Last Sunday night I start writing a post about my dad for Father’s Day and I couldn't quite bring myself to finish it. I have a lot of “feels” happening right now in terms of our relationship and part of it is I know that I have some unresolved issues there. As I’m sure most of you readers know or have assessed, my parents are divorced. In most of my posts about my parents, I really only talk about the good things – and there are a lot of great memories and experiences I've shared with them – but the truth of the matter is a lot of it wasn't so magical. There were times of music and levity and comical road trips and holiday movie marathons. But there was also a lot of fighting and a lot of my father not being around, especially during my teenage years.
Let me back up a bit and give a little background into my father, if you’ll indulge me. My dad grew up in rural Louisiana, in his younger days – before experiencing his own parental slit up (though I don’t think they ever officially got divorced). His parents had an incredibly volatile marriage and his father was prone to alcoholic-induced bouts of violence. His parents had met during a turbulent war time and like many couples of the time, got together probably too quickly – before really knowing each other – and had a baby (that never quite made it to term)/got married. My grandfather got injured during WWII – a topic he did not like to discuss – and when he was sent back home, he wasn't the same jovial, loving person my grandmother had fallen head over heels for. He was angry a lot and, as cliche as this may sound, haunted by things he had seen while he was stationed in Tunisia. I cannot even imagine what this must have been like for him – understanding, in a way I would never know, the horrors that humans are capable of inflicting on one another. Today, it would be clear to anyone that he was living with PTSD but in 1943 he was expected to just go home and continue on with the status quo and pretend that everything was fine.
This resulted in years of night terrors, violence, and drunken benders. I think, however, the worst part, is that some rare days he would show glimmers of his old self. He’d play some old tunes on the phonograph and dance with my grandmother just because. He’d pick her daisies. He’d take her on a road trip to New Orleans and treat her to a nice dinner. It didn't happen often but it happened often enough that she really thought maybe maybe they had a chance and he could be whole again. When she got pregnant again, this time with my father, she thought that this would be enough to inspire my grandfather into staying happy and healthy. Unfortunately, that’s not how PTSD works – it doesn't just get better on its own. So their family was ultimately doomed to crash and burn.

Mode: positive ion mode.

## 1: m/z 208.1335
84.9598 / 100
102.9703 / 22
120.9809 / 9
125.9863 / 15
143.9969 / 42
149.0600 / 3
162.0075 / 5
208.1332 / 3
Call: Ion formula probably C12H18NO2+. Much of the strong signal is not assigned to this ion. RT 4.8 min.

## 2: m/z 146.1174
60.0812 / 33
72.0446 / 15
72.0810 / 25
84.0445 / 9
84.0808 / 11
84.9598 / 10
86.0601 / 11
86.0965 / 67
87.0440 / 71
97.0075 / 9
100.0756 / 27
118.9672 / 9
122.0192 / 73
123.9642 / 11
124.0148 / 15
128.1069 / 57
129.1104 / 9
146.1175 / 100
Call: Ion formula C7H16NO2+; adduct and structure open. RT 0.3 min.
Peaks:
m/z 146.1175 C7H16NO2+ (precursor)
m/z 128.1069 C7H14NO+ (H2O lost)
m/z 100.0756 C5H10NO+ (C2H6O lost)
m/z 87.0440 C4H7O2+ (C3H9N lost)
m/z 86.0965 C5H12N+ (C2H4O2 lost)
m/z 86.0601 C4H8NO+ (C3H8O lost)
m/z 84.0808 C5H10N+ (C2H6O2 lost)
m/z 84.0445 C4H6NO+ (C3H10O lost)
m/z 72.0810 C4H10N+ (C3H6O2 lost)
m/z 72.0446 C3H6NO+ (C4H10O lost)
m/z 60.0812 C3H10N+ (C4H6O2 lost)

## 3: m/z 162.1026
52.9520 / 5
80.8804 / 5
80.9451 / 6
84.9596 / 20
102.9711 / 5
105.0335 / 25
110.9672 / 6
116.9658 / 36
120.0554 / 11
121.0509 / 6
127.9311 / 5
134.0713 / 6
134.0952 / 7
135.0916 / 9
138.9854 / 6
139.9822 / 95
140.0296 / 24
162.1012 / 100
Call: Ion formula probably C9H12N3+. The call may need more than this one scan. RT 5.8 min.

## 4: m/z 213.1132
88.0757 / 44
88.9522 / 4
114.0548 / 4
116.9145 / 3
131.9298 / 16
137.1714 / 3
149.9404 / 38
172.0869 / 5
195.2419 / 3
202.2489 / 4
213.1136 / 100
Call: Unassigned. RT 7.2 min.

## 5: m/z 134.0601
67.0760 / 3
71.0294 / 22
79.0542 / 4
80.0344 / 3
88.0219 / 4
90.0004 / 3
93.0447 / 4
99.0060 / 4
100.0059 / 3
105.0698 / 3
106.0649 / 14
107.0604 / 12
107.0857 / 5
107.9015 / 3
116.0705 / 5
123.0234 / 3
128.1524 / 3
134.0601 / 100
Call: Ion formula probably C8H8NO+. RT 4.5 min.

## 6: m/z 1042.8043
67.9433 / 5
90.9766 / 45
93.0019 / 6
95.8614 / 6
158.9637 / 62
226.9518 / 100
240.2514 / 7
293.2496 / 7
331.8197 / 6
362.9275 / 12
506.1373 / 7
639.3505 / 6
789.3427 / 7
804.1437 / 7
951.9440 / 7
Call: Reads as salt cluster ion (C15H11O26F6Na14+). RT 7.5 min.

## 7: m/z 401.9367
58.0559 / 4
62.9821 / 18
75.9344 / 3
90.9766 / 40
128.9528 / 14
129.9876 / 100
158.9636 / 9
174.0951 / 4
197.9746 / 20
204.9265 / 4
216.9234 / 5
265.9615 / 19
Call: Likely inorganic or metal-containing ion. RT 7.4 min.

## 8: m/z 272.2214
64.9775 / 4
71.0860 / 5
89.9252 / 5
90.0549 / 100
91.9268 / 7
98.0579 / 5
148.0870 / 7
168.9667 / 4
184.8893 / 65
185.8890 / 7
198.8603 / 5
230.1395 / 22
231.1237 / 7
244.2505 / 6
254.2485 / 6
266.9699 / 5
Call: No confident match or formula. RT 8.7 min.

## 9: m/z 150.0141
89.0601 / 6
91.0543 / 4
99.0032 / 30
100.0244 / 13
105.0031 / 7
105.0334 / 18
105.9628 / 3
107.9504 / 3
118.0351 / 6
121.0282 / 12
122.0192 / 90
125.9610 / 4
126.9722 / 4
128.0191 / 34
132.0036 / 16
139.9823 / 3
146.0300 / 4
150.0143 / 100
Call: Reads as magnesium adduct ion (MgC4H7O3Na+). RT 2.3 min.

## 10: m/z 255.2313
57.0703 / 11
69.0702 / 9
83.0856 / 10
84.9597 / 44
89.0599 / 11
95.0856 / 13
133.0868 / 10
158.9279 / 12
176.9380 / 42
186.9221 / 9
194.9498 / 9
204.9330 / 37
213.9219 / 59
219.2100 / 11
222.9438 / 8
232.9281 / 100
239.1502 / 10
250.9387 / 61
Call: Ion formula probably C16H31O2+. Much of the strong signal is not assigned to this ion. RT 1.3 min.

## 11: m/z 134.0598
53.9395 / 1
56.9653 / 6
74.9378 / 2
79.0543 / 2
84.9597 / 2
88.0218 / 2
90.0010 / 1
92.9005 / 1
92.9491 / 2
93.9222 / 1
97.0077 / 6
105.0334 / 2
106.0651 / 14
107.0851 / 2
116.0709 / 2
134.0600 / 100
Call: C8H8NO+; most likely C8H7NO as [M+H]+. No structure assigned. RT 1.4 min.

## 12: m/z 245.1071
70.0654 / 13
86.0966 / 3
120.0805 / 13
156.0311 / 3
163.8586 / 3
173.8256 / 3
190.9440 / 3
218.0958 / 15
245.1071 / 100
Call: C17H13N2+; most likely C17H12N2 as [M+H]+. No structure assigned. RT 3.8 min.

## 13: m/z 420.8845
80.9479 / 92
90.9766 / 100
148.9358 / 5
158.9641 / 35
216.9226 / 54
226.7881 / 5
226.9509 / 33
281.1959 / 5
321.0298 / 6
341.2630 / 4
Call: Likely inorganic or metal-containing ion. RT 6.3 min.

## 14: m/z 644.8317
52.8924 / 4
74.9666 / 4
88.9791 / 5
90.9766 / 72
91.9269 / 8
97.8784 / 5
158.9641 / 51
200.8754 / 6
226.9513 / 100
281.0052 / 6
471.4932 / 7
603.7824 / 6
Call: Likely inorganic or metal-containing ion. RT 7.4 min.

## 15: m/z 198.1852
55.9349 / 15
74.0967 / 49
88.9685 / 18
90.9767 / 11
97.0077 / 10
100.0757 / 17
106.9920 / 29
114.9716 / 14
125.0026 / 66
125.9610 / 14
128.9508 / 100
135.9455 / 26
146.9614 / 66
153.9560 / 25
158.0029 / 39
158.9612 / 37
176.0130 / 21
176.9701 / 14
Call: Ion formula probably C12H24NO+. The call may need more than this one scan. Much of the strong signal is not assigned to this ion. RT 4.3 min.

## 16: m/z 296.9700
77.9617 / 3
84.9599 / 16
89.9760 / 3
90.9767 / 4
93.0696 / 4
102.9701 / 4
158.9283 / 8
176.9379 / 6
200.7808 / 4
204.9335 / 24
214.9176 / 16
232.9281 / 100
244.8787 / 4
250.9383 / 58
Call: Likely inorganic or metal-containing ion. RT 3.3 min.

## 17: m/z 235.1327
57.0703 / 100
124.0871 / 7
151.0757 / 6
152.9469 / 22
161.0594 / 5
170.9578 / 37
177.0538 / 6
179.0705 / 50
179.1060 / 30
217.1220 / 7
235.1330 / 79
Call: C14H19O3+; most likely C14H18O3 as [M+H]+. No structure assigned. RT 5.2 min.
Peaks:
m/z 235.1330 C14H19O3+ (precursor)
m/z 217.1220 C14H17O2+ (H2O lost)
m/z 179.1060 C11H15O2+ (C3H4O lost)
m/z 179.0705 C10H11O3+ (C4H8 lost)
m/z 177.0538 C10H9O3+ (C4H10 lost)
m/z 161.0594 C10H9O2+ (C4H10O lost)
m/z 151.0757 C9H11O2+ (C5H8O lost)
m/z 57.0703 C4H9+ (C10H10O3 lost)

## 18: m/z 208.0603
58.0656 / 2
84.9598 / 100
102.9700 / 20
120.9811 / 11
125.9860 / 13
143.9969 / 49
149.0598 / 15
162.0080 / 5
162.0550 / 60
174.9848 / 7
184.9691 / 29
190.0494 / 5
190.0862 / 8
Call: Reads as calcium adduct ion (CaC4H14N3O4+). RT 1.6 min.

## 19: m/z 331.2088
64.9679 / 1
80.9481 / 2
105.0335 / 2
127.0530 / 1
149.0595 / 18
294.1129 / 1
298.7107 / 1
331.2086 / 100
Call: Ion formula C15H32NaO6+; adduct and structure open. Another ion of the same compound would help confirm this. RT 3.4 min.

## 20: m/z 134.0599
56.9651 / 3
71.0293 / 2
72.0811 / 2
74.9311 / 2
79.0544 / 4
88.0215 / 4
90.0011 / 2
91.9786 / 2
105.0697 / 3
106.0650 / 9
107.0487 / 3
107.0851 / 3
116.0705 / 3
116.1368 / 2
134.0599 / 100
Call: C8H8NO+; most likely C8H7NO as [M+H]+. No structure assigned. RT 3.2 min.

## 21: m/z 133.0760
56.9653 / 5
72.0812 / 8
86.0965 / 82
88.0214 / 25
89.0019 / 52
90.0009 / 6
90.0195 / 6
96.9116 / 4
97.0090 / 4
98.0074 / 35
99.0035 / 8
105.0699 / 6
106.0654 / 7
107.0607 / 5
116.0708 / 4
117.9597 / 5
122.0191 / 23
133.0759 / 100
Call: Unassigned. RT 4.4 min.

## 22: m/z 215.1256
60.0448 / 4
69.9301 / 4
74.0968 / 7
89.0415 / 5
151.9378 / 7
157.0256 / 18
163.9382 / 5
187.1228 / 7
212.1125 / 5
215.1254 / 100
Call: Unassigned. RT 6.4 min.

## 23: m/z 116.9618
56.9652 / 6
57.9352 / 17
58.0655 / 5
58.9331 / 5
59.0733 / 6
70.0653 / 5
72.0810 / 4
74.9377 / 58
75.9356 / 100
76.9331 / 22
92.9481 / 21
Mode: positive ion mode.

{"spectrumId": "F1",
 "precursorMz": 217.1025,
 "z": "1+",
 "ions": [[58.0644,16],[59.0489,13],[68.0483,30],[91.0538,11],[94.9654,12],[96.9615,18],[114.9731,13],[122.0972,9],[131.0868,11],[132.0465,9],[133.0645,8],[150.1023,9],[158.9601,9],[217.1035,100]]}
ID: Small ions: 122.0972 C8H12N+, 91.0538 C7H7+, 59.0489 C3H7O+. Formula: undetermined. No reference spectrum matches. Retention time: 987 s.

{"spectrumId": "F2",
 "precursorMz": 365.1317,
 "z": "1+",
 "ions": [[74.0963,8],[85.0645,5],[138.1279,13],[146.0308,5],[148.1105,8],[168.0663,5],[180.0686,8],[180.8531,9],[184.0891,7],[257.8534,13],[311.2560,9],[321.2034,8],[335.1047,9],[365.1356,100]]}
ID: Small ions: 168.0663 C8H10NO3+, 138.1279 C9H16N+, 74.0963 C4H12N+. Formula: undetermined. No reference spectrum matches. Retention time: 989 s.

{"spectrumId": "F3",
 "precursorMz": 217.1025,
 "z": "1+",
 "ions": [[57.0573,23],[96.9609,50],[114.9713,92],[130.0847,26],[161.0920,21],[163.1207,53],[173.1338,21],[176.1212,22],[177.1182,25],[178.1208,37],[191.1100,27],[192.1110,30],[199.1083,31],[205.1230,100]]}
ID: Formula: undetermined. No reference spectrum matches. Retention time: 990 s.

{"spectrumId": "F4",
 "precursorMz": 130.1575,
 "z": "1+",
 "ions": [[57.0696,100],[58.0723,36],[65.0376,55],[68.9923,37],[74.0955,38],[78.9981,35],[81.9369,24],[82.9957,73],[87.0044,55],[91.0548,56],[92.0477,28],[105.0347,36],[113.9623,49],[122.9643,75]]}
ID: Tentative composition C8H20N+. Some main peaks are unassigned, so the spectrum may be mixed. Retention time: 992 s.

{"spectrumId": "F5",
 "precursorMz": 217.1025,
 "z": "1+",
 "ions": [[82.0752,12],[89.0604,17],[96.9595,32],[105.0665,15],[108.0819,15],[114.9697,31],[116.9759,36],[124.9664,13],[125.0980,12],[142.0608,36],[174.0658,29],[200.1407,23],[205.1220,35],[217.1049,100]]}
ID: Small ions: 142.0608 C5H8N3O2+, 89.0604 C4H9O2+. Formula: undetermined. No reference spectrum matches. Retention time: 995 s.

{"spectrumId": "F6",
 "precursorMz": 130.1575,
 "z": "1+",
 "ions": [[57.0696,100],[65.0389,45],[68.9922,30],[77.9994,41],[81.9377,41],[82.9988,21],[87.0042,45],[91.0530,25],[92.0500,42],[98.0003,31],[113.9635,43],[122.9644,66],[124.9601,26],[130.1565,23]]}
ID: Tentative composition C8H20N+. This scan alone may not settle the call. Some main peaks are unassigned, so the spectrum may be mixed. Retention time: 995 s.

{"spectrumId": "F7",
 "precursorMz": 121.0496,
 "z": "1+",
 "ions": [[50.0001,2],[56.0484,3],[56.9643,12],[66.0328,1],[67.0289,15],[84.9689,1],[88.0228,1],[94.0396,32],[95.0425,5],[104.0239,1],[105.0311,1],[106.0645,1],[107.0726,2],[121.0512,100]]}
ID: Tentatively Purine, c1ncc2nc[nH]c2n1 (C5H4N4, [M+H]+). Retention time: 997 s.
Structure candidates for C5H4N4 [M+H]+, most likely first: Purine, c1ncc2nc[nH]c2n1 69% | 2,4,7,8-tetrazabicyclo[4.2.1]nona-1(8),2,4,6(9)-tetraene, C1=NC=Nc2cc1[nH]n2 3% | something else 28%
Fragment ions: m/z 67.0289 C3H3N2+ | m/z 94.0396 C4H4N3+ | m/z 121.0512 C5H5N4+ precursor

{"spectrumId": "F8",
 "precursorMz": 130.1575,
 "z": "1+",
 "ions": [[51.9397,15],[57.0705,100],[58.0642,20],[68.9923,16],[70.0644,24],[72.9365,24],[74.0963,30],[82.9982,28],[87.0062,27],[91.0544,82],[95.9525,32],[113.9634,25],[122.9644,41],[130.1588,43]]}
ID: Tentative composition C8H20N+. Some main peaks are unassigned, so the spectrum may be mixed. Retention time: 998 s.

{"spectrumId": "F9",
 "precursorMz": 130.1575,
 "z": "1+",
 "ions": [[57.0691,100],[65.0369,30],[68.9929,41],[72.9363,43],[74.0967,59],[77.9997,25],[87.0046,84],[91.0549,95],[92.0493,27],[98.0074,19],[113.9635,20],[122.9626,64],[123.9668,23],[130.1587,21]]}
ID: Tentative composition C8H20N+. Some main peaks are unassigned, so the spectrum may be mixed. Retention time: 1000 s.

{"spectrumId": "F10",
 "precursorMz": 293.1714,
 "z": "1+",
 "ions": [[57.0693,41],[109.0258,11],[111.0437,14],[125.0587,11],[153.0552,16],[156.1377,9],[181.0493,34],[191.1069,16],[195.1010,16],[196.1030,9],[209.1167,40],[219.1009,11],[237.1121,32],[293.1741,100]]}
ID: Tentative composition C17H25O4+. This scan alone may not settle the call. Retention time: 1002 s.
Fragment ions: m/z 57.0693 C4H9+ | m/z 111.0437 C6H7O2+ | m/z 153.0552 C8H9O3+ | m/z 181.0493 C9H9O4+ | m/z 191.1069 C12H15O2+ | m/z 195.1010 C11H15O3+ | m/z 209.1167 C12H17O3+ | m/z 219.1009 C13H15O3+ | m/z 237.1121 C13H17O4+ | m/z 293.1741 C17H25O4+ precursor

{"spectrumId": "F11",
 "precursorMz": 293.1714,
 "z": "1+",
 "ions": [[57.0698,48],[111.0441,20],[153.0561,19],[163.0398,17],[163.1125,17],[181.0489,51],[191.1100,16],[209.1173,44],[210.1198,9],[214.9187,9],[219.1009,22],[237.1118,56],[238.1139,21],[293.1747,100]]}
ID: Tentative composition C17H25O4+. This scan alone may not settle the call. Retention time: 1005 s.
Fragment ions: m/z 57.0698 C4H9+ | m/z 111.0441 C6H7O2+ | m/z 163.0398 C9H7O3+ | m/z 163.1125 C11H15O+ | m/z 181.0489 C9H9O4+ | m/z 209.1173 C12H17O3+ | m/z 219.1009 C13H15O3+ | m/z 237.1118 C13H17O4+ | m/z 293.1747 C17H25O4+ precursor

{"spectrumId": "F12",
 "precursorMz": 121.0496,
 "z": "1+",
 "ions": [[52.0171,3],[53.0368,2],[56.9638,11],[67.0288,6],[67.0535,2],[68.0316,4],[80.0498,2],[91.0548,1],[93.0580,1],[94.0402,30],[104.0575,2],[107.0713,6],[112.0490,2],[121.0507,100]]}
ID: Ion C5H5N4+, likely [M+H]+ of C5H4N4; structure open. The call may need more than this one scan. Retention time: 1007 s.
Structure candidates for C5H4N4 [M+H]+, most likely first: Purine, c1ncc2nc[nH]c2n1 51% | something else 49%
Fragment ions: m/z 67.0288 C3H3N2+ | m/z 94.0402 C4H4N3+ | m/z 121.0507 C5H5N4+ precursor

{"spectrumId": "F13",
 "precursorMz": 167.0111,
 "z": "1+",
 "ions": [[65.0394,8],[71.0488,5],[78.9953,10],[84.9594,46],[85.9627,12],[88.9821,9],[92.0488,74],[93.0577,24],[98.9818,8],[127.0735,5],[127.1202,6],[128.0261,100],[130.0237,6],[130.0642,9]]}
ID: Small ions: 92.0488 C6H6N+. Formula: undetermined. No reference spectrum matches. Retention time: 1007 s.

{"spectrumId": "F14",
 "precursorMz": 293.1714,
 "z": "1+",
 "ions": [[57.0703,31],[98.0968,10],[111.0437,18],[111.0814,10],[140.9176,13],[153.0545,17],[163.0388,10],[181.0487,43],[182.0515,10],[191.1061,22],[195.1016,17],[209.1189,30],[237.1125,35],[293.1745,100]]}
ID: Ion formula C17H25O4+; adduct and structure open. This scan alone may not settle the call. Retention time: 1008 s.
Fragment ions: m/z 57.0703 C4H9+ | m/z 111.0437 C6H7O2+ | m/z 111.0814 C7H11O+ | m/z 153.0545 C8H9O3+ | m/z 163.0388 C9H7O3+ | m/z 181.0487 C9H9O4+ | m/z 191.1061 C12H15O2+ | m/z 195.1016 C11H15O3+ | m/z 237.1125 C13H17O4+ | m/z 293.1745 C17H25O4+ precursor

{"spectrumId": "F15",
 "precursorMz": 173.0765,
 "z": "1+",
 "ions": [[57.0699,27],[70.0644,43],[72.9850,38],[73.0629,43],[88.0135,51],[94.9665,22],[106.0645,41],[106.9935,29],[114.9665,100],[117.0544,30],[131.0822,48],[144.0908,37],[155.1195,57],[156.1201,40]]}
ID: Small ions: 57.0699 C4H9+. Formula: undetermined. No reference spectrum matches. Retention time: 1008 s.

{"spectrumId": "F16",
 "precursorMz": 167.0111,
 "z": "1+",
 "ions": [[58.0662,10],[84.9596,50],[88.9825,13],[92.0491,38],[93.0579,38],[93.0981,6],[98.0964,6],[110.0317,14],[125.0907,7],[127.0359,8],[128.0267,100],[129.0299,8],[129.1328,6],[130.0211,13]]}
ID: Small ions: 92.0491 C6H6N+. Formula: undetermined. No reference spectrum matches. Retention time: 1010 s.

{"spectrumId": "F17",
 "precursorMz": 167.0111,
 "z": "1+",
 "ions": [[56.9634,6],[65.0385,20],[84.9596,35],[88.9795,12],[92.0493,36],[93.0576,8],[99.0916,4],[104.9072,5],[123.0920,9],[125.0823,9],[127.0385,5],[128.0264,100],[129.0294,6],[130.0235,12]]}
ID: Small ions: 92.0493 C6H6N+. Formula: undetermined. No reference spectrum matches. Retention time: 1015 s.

Anyway, fast forward – by the time my dad was five or six, his father’s bouts of “good days” had disappeared entirely. He was frequently abusive, both physically and verbally – and never, not in all his 82 years, did he ever acknowledge the permanent damage he inflicted on my dad. When my dad was 12 years old, my grandmother decided she’d had enough. She had a bruised eye and a sprained wrist and she was afraid that next time he would kill her or my dad. So she packed a suit case, got together every last dime she had, and in the blistering heat of the summer of 1960, she and my dad got onto a bus and traveled all the way to Sandwich, Massachusetts – where her sisters lived, cleaning houses for the upper crust of Cape Cod. She worked 5 jobs in order to take care of my dad and struggled and sacrificed so my dad, feeling like he was a burden, enlisted in the Navy the second he was of age so that he could stand on his own two feet. And through the Navy, when he ended up on leave in Rome (years later, obviously), he met my mom. Talk about history repeating itself, am I right? Another whirlwind romance, another unhappy marriage.